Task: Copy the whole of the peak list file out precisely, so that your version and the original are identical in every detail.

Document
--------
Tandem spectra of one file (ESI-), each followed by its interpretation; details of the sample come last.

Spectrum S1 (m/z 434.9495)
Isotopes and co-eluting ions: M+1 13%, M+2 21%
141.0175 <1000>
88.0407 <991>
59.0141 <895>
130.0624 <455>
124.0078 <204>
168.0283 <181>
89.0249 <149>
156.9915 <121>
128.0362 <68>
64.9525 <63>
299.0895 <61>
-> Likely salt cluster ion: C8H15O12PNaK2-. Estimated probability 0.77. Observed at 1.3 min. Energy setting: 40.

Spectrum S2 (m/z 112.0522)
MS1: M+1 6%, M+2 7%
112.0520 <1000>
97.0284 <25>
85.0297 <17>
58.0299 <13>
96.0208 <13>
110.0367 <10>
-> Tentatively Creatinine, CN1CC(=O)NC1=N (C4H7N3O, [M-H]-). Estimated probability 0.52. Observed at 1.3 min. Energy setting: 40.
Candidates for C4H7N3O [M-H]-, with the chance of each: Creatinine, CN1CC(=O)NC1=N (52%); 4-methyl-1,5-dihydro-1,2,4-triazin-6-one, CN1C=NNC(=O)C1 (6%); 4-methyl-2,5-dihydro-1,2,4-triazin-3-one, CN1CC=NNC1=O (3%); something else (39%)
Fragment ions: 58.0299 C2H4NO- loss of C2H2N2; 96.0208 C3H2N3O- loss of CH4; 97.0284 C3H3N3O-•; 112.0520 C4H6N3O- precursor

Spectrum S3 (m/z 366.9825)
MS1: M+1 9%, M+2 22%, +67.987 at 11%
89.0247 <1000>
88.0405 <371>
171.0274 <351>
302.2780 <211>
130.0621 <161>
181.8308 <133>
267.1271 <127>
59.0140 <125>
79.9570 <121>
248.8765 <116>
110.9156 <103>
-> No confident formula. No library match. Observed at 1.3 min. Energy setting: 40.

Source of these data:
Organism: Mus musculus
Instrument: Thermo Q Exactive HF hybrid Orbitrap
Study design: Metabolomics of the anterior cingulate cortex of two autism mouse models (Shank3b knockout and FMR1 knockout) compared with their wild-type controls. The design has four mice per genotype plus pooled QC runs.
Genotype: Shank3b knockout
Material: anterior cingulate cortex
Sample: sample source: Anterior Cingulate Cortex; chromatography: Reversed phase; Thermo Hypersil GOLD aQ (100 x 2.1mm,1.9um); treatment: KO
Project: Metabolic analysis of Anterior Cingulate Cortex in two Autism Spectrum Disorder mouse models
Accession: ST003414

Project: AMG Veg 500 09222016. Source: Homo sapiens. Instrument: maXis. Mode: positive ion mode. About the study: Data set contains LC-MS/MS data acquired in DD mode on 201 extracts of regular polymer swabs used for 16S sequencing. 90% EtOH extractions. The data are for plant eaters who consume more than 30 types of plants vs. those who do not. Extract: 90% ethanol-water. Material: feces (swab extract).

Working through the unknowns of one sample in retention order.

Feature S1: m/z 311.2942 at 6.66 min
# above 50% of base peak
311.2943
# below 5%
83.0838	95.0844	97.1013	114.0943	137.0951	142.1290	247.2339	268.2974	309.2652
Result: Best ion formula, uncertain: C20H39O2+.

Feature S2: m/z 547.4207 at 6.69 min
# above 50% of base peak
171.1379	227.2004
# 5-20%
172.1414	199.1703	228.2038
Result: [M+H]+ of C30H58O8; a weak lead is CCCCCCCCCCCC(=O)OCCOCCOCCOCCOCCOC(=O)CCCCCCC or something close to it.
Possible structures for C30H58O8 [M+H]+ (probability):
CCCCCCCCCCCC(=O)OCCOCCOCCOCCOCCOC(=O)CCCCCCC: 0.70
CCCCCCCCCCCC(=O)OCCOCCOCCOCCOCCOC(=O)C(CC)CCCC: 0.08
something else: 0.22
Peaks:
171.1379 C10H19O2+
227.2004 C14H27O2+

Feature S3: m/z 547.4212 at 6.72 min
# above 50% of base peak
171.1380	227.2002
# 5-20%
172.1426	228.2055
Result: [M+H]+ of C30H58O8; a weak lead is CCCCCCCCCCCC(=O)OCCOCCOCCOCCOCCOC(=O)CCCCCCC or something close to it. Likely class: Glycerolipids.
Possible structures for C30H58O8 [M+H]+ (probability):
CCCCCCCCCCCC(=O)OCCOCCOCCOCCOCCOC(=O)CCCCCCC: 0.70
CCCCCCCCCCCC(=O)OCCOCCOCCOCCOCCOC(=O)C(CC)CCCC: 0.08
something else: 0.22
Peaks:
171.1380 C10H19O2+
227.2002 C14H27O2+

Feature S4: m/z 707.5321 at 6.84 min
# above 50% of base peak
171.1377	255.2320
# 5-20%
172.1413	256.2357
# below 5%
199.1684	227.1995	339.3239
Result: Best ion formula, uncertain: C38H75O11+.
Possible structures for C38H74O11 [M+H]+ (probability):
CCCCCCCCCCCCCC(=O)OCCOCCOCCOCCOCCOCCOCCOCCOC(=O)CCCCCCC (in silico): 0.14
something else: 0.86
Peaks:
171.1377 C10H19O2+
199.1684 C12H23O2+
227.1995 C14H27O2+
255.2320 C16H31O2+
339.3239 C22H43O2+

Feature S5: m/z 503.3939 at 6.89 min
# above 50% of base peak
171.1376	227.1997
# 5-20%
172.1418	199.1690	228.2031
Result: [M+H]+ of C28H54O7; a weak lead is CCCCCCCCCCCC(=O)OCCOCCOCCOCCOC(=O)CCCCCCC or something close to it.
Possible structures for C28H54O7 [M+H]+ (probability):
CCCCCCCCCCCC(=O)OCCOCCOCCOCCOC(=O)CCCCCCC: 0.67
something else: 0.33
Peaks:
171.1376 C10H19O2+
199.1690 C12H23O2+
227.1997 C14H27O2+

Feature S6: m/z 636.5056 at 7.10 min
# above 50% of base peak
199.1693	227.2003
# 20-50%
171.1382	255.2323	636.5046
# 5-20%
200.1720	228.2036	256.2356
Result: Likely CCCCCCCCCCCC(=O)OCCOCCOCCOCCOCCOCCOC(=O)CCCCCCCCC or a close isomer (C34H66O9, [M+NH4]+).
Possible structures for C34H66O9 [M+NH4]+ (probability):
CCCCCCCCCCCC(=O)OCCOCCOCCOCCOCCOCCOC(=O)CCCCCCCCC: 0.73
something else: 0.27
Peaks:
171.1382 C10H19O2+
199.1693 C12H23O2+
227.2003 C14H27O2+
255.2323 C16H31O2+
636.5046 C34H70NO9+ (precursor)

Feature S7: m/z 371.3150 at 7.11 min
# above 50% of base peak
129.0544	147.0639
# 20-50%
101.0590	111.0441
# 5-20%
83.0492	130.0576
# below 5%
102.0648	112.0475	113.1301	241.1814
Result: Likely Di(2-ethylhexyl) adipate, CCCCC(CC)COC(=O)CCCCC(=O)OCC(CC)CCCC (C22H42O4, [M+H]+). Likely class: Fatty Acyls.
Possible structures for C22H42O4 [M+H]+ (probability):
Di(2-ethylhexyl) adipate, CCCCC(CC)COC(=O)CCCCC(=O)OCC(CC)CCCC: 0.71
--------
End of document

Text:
Tandem spectra of one file (ESI-), each followed by its interpretation; details of the sample come last.

Spectrum S1 (m/z 434.9495)
Isotopes and co-eluting ions: M+1 13%, M+2 21%
141.0175 <1000>
88.0407 <991>
59.0141 <895>
130.0624 <455>
124.0078 <204>
168.0283 <181>
89.0249 <149>
156.9915 <121>
128.0362 <68>
64.9525 <63>
299.0895 <61>
-> Likely salt cluster ion: C8H15O12PNaK2-. Estimated probability 0.77. Observed at 1.3 min. Energy setting: 40.

Spectrum S2 (m/z 112.0522)
MS1: M+1 6%, M+2 7%
112.0520 <1000>
97.0284 <25>
85.0297 <17>
58.0299 <13>
96.0208 <13>
110.0367 <10>
-> Tentatively Creatinine, CN1CC(=O)NC1=N (C4H7N3O, [M-H]-). Estimated probability 0.52. Observed at 1.3 min. Energy setting: 40.
Candidates for C4H7N3O [M-H]-, with the chance of each: Creatinine, CN1CC(=O)NC1=N (52%); 4-methyl-1,5-dihydro-1,2,4-triazin-6-one, CN1C=NNC(=O)C1 (6%); 4-methyl-2,5-dihydro-1,2,4-triazin-3-one, CN1CC=NNC1=O (3%); something else (39%)
Fragment ions: 58.0299 C2H4NO- loss of C2H2N2; 96.0208 C3H2N3O- loss of CH4; 97.0284 C3H3N3O-•; 112.0520 C4H6N3O- precursor

Spectrum S3 (m/z 366.9825)
MS1: M+1 9%, M+2 22%, +67.987 at 11%
89.0247 <1000>
88.0405 <371>
171.0274 <351>
302.2780 <211>
130.0621 <161>
181.8308 <133>
267.1271 <127>
59.0140 <125>
79.9570 <121>
248.8765 <116>
110.9156 <103>
-> No confident formula. No library match. Observed at 1.3 min. Energy setting: 40.

Source of these data:
Organism: Mus musculus
Instrument: Thermo Q Exactive HF hybrid Orbitrap
Study design: Metabolomics of the anterior cingulate cortex of two autism mouse models (Shank3b knockout and FMR1 knockout) compared with their wild-type controls. The design has four mice per genotype plus pooled QC runs.
Genotype: Shank3b knockout
Material: anterior cingulate cortex
Sample: sample source: Anterior Cingulate Cortex; chromatography: Reversed phase; Thermo Hypersil GOLD aQ (100 x 2.1mm,1.9um); treatment: KO
Project: Metabolic analysis of Anterior Cingulate Cortex in two Autism Spectrum Disorder mouse models
Accession: ST003414

Project: AMG Veg 500 09222016. Source: Homo sapiens. Instrument: maXis. Mode: positive ion mode. About the study: Data set contains LC-MS/MS data acquired in DD mode on 201 extracts of regular polymer swabs used for 16S sequencing. 90% EtOH extractions. The data are for plant eaters who consume more than 30 types of plants vs. those who do not. Extract: 90% ethanol-water. Material: feces (swab extract).

Working through the unknowns of one sample in retention order.

Feature S1: m/z 311.2942 at 6.66 min
# above 50% of base peak
311.2943
# below 5%
83.0838	95.0844	97.1013	114.0943	137.0951	142.1290	247.2339	268.2974	309.2652
Result: Best ion formula, uncertain: C20H39O2+.

Feature S2: m/z 547.4207 at 6.69 min
# above 50% of base peak
171.1379	227.2004
# 5-20%
172.1414	199.1703	228.2038
Result: [M+H]+ of C30H58O8; a weak lead is CCCCCCCCCCCC(=O)OCCOCCOCCOCCOCCOC(=O)CCCCCCC or something close to it.
Possible structures for C30H58O8 [M+H]+ (probability):
CCCCCCCCCCCC(=O)OCCOCCOCCOCCOCCOC(=O)CCCCCCC: 0.70
CCCCCCCCCCCC(=O)OCCOCCOCCOCCOCCOC(=O)C(CC)CCCC: 0.08
something else: 0.22
Peaks:
171.1379 C10H19O2+
227.2004 C14H27O2+

Feature S3: m/z 547.4212 at 6.72 min
# above 50% of base peak
171.1380	227.2002
# 5-20%
172.1426	228.2055
Result: [M+H]+ of C30H58O8; a weak lead is CCCCCCCCCCCC(=O)OCCOCCOCCOCCOCCOC(=O)CCCCCCC or something close to it. Likely class: Glycerolipids.
Possible structures for C30H58O8 [M+H]+ (probability):
CCCCCCCCCCCC(=O)OCCOCCOCCOCCOCCOC(=O)CCCCCCC: 0.70
CCCCCCCCCCCC(=O)OCCOCCOCCOCCOCCOC(=O)C(CC)CCCC: 0.08
something else: 0.22
Peaks:
171.1380 C10H19O2+
227.2002 C14H27O2+

Feature S4: m/z 707.5321 at 6.84 min
# above 50% of base peak
171.1377	255.2320
# 5-20%
172.1413	256.2357
# below 5%
199.1684	227.1995	339.3239
Result: Best ion formula, uncertain: C38H75O11+.
Possible structures for C38H74O11 [M+H]+ (probability):
CCCCCCCCCCCCCC(=O)OCCOCCOCCOCCOCCOCCOCCOCCOC(=O)CCCCCCC (in silico): 0.14
something else: 0.86
Peaks:
171.1377 C10H19O2+
199.1684 C12H23O2+
227.1995 C14H27O2+
255.2320 C16H31O2+
339.3239 C22H43O2+

Feature S5: m/z 503.3939 at 6.89 min
# above 50% of base peak
171.1376	227.1997
# 5-20%
172.1418	199.1690	228.2031
Result: [M+H]+ of C28H54O7; a weak lead is CCCCCCCCCCCC(=O)OCCOCCOCCOCCOC(=O)CCCCCCC or something close to it.
Possible structures for C28H54O7 [M+H]+ (probability):
CCCCCCCCCCCC(=O)OCCOCCOCCOCCOC(=O)CCCCCCC: 0.67
something else: 0.33
Peaks:
171.1376 C10H19O2+
199.1690 C12H23O2+
227.1997 C14H27O2+

Feature S6: m/z 636.5056 at 7.10 min
# above 50% of base peak
199.1693	227.2003
# 20-50%
171.1382	255.2323	636.5046
# 5-20%
200.1720	228.2036	256.2356
Result: Likely CCCCCCCCCCCC(=O)OCCOCCOCCOCCOCCOCCOC(=O)CCCCCCCCC or a close isomer (C34H66O9, [M+NH4]+).
Possible structures for C34H66O9 [M+NH4]+ (probability):
CCCCCCCCCCCC(=O)OCCOCCOCCOCCOCCOCCOC(=O)CCCCCCCCC: 0.73
something else: 0.27
Peaks:
171.1382 C10H19O2+
199.1693 C12H23O2+
227.2003 C14H27O2+
255.2323 C16H31O2+
636.5046 C34H70NO9+ (precursor)

Feature S7: m/z 371.3150 at 7.11 min
# above 50% of base peak
129.0544	147.0639
# 20-50%
101.0590	111.0441
# 5-20%
83.0492	130.0576
# below 5%
102.0648	112.0475	113.1301	241.1814
Result: Likely Di(2-ethylhexyl) adipate, CCCCC(CC)COC(=O)CCCCC(=O)OCC(CC)CCCC (C22H42O4, [M+H]+). Likely class: Fatty Acyls.
Possible structures for C22H42O4 [M+H]+ (probability):
Di(2-ethylhexyl) adipate, CCCCC(CC)COC(=O)CCCCC(=O)OCC(CC)CCCC: 0.71